Spring hasn't sprung, but is definitely springing. The purple plums have begun to flower out; I noticed the first bud from the laundry room window a week ago, and now it is a shower of flowers. The weeds are rearing their charming heads and the grass has resumed growing. Which means I need to go out and mow it.
(It is a well-known fact that I am a bad Californian. I mow the lawn of my $1,000,000 + house and I clean said house, too. Of course, it's also a well-known fact that I consider California a temporary resting spot, even though I've been resting here for over 25 years. I am a woman without a state. This probably needs an entry of its own).
Anyway, mowing. We've had some hard freezes this winter, and very very little rain, so the yard has suffered and some things have died, and it needs attention.
(And while we're at it, please don't think that a) I want you to be impressed by the value of my house or b) that I'm impressed by the value of my house. Again, California. Unlike most of the people who live around here, I'm not only frugal, but also pragmatic and realistic. When someone recently said to me, "You live in a million dollar house; why are you mowing the lawn," what could my answer be other than "I don't need to pay someone to do this."? Okay, stopping now.)
You will note that I'm procrastinating on the lawn thing, which I really needed to start 20 minutes ago. But there's a reason.
My best gardening buddy died a year ago.
I get very zen when I'm out in the garden and I don't mind pulling weeds or mowing because it gives me time to explore that danger zone known as My Mind. But for years, I've had a companion out there. A not always silent companion, and certainly a rarely helpful companion, as her preference was following me and pooping while I was cleaning up her poop. She also upended me on more than one occasion by sticking her nose in my rear end while I was trying to pull weeds. And a cold wet nose in one's armpit on a hot summer day is not cause for celebration.
The Bad Dog was one of the baddest dogs I've ever had the privilege of knowing. She was a beauty with huge drifts of soft white fur (the birds loved the clumps that fell from her in the spring. Great insulation for nests). She barked at flies ("But dammit, this MY airspace!") and ate snails on the hoof (which was her best act in the garden although her smile with snail-filled teeth was gross beyond measure). She knew exactly what she shouldn't do, because she was well-trained, but usually did it anyway, if it was fun (and for this reason, the spouse has some certainty that Bad Dog was somehow my biological daughter). One of her favorite acts of defiance was to roll in the newly mown grass, which turned her from white Bad Dog to green Bad Dog. No joke. We have photographic evidence.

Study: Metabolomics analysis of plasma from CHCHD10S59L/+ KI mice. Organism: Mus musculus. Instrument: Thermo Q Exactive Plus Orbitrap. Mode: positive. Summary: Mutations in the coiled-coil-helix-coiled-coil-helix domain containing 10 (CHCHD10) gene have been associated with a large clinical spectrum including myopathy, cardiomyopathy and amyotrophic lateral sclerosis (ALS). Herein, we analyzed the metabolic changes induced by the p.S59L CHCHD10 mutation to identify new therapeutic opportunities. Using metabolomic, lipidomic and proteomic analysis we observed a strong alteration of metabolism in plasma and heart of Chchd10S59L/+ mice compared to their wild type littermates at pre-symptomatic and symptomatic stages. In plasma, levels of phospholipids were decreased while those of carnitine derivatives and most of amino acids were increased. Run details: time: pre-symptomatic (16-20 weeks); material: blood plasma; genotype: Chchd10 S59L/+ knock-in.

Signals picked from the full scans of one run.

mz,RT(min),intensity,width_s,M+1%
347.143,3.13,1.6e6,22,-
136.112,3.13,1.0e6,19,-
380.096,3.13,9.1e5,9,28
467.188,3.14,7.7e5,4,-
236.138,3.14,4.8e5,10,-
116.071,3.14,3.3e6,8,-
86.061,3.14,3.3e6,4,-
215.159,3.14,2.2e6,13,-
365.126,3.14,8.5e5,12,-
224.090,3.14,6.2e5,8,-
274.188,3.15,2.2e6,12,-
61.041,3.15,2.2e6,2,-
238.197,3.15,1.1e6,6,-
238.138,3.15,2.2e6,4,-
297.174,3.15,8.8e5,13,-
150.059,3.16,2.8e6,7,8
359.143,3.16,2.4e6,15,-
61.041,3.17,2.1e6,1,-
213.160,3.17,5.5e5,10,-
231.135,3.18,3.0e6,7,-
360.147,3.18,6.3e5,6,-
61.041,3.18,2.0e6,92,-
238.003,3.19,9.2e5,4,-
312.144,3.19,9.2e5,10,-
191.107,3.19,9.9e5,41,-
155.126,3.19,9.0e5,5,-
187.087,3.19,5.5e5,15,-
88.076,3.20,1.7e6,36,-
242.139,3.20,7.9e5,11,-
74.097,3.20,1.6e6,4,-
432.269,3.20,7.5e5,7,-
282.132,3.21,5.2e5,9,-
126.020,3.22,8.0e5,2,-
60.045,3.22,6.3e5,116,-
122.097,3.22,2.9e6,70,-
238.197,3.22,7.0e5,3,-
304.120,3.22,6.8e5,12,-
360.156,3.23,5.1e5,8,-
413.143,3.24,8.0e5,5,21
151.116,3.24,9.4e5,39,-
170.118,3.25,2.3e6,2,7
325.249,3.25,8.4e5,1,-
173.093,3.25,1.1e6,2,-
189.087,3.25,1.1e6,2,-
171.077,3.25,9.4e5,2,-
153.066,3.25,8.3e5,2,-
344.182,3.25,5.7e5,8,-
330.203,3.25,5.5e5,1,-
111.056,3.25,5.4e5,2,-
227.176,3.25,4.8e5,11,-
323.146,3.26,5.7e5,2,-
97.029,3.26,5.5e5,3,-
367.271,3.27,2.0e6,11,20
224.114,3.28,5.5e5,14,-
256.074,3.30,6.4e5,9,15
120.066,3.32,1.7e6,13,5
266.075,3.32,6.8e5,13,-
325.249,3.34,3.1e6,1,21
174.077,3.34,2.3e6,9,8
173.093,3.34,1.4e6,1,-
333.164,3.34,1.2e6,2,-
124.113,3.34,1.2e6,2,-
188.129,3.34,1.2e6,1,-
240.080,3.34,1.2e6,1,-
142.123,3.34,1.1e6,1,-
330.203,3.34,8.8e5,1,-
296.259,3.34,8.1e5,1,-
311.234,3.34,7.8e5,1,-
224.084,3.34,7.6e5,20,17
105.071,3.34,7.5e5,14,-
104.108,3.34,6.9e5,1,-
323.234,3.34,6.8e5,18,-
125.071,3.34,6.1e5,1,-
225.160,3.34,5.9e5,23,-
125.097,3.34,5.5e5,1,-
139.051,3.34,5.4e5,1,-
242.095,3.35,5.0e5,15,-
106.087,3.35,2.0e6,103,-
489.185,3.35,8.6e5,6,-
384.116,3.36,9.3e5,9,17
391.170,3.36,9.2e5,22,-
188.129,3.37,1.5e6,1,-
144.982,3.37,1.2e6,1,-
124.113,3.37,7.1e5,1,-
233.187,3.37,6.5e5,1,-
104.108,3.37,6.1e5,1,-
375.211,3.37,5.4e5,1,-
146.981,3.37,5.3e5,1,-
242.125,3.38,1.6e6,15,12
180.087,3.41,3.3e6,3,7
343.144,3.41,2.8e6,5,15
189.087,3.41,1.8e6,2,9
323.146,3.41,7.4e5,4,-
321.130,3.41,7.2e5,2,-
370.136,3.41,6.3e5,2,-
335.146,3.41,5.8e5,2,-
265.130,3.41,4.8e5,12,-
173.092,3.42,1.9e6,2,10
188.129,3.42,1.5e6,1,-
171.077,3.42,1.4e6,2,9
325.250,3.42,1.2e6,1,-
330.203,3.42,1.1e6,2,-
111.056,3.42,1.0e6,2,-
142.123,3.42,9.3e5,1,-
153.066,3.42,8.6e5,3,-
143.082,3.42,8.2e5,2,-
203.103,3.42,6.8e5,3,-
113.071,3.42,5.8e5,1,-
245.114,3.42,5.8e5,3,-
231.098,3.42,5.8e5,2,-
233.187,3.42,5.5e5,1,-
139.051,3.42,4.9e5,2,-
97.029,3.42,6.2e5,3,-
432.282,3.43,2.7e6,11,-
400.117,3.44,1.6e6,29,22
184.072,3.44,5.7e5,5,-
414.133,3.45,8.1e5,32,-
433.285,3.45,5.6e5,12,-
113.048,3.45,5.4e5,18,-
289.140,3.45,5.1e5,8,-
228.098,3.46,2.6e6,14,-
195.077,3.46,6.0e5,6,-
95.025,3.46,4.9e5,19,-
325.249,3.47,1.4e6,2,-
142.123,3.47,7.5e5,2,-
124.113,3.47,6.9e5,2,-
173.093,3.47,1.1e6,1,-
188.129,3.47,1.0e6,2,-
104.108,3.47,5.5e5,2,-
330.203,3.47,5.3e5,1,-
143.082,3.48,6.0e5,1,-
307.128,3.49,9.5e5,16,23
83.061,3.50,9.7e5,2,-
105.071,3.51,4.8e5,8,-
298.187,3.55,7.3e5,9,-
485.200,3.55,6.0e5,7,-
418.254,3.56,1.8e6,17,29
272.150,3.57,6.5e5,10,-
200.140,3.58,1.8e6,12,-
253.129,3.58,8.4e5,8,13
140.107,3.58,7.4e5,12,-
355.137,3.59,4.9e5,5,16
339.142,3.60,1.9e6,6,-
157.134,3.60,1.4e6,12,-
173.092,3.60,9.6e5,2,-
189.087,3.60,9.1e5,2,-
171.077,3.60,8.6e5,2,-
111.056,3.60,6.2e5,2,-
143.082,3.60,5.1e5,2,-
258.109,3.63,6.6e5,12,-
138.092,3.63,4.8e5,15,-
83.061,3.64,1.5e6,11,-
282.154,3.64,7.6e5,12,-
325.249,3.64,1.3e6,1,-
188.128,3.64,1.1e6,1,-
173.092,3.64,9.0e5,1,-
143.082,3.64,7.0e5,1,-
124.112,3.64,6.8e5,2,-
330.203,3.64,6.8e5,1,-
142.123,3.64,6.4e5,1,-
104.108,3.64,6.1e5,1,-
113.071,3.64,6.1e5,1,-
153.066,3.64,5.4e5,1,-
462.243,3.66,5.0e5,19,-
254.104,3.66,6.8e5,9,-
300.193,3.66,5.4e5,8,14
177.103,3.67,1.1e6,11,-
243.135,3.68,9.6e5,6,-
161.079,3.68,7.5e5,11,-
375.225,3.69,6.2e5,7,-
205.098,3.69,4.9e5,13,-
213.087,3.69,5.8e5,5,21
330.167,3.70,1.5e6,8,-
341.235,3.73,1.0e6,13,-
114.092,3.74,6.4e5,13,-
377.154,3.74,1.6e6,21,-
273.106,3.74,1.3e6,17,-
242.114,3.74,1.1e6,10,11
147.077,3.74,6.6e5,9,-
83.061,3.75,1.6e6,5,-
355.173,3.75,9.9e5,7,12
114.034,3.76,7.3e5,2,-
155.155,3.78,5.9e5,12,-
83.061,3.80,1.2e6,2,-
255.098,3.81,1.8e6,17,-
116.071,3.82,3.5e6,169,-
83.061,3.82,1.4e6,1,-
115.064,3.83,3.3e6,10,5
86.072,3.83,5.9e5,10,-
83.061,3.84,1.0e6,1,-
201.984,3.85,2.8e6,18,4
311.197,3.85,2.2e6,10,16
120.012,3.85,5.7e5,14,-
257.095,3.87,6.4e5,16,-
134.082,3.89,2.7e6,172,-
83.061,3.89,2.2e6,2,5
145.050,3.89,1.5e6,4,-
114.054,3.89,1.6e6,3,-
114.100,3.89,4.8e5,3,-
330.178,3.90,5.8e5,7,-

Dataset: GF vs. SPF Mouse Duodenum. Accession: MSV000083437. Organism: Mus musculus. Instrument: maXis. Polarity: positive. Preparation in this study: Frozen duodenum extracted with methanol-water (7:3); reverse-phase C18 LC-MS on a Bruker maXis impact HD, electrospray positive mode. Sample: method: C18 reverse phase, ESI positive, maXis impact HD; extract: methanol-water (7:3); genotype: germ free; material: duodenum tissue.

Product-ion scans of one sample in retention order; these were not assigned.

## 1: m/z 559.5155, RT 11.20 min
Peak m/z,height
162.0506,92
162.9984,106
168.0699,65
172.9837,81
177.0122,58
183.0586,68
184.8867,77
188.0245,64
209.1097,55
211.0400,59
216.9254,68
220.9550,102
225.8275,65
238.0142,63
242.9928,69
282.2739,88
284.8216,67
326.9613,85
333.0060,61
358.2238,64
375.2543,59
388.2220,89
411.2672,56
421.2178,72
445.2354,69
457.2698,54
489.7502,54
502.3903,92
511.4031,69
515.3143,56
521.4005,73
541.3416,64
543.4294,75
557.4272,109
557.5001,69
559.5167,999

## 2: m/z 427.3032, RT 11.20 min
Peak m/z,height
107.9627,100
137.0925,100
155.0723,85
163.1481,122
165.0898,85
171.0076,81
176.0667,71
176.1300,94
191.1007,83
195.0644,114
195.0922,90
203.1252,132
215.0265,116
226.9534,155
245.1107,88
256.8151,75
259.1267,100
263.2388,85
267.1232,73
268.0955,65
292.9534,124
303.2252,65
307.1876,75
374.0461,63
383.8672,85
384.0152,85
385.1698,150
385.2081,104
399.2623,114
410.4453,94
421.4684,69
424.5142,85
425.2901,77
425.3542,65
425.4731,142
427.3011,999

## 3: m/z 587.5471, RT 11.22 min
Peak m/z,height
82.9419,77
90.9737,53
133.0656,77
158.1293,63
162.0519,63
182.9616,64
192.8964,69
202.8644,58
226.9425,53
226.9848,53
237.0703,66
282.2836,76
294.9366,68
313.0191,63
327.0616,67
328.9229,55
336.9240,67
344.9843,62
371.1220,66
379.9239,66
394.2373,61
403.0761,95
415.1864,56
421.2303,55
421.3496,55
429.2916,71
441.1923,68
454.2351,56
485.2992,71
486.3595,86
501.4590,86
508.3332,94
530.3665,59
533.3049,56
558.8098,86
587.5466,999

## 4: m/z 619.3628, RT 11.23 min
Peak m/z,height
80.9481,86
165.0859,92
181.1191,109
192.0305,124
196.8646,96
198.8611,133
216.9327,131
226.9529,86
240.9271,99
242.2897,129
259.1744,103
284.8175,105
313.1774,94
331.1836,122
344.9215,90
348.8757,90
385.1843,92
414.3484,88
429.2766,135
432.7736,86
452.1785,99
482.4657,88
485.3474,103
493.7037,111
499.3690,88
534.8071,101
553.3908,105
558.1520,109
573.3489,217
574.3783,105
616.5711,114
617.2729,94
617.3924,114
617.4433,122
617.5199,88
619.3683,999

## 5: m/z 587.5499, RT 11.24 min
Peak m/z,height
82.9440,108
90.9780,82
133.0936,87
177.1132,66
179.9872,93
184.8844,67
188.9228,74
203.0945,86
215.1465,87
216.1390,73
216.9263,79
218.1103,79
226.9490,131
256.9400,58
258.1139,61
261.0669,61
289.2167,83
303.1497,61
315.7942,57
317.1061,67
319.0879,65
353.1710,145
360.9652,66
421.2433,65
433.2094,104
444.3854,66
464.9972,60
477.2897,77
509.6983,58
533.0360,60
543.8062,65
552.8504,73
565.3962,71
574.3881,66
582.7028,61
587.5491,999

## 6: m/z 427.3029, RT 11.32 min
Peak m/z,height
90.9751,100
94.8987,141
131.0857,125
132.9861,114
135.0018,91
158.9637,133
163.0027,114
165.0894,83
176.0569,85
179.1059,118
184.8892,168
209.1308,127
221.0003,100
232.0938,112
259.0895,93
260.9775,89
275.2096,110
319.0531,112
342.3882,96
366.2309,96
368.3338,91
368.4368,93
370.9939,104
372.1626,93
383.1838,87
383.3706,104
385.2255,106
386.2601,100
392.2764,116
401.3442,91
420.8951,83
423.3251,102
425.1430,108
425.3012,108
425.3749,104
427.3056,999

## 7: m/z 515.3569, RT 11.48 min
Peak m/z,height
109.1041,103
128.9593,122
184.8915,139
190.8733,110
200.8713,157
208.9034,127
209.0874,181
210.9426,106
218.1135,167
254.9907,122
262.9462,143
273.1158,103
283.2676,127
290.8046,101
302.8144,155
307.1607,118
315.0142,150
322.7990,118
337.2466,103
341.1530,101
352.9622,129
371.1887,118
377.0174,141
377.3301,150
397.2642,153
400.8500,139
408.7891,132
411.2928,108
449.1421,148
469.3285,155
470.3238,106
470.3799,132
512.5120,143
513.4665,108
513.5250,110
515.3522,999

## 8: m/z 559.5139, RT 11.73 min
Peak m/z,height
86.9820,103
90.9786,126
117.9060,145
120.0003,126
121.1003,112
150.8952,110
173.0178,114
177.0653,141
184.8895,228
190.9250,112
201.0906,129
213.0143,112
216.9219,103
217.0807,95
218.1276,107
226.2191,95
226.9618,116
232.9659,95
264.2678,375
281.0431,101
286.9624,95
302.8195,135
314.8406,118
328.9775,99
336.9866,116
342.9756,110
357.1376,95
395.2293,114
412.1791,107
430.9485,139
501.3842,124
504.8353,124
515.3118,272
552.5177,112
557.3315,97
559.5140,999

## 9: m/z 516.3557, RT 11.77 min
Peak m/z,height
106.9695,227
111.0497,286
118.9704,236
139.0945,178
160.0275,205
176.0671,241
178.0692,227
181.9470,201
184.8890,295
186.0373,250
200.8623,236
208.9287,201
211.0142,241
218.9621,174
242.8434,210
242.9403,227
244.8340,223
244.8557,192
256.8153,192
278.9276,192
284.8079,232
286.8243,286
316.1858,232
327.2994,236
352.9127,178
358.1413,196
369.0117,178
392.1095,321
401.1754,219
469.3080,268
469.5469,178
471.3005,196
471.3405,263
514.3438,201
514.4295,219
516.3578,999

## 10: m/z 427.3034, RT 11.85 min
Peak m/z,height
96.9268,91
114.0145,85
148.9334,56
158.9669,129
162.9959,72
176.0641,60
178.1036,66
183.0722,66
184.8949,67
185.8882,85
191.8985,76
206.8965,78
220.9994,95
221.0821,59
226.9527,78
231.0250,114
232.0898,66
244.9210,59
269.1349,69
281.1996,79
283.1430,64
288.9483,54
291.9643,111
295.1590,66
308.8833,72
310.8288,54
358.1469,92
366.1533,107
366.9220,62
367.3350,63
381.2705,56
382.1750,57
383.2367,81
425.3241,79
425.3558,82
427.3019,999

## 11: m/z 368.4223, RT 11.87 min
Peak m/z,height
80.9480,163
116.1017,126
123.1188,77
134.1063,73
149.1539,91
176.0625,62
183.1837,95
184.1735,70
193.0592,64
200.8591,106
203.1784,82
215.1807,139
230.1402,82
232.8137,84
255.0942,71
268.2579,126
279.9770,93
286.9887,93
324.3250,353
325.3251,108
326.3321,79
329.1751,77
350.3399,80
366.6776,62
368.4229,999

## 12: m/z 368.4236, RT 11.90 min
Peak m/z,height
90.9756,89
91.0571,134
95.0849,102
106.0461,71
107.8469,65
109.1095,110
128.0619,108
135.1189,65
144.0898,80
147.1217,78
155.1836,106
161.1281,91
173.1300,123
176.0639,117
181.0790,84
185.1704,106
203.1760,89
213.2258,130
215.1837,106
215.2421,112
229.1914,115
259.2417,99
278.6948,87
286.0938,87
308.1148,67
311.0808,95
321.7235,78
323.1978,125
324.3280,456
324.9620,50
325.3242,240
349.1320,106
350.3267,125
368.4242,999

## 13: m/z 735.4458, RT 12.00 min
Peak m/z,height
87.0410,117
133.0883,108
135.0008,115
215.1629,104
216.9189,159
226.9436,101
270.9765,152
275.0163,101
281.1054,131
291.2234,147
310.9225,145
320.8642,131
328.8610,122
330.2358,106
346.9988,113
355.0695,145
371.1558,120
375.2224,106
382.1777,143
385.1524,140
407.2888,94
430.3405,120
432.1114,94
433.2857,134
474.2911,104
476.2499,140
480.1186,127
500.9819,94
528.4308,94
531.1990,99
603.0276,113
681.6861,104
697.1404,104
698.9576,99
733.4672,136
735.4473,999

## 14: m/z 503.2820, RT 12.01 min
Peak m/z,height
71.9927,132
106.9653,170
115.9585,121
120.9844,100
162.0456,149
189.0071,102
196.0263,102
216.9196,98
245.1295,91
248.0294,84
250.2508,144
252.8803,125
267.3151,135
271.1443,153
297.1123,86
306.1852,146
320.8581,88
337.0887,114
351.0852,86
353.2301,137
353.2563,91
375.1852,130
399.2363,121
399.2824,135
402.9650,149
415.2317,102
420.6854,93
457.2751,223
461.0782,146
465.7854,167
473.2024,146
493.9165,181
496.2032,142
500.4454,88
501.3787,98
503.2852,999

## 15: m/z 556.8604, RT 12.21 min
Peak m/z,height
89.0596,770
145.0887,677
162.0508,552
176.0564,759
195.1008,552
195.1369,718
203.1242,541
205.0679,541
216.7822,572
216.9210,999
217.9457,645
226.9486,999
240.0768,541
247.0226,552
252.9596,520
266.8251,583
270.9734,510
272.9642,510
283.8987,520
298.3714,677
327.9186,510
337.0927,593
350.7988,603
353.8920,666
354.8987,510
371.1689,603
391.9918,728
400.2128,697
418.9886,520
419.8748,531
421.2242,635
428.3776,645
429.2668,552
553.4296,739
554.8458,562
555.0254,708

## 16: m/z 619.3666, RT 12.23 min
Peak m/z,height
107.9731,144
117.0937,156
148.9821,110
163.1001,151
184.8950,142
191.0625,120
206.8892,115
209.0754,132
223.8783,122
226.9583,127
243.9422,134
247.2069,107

Bad Dog loved it when we were gardening because she loved to be with her people. She would streak across the yard, chase her tail or her talking parrot toy, or just run for the sheer fun of running and wait for the glorious moment when she could roll in the newly mown grass. And she danced with me. I usually take my Ipod out with me, and sometimes, just feel a need to bust a move while I'm trimming a tree. Bad Dog loved this and would jump up on me so she could dance too. Sometimes I'd hold her paws and boogie with her, though only for a moment because in her later years she was so arthritic I feared hurting her. Sometimes she'd just put her paws on my waist and hold on for dear life.
Now I have to dance alone.
The penultimate morning of her life, I went out to check the tomato beds, and the spouse said later he wished he'd had a camera. He watched the two of us standing side by side, heads cocked at the same angle, staring into the bottom of the bed. I don't know what we were looking at, other than tomato plants. Perhaps she was hoping for a snail.
We still see her out there sometimes. A momentary flash of white in the thicket at the fence line. A dainty wet footprint on the stone by the French door where she used to lay. And once in a great while, a hank of white undercoat, soft fluff stuff, detaches itself from its hiding place and drifts in the breeze across the yard.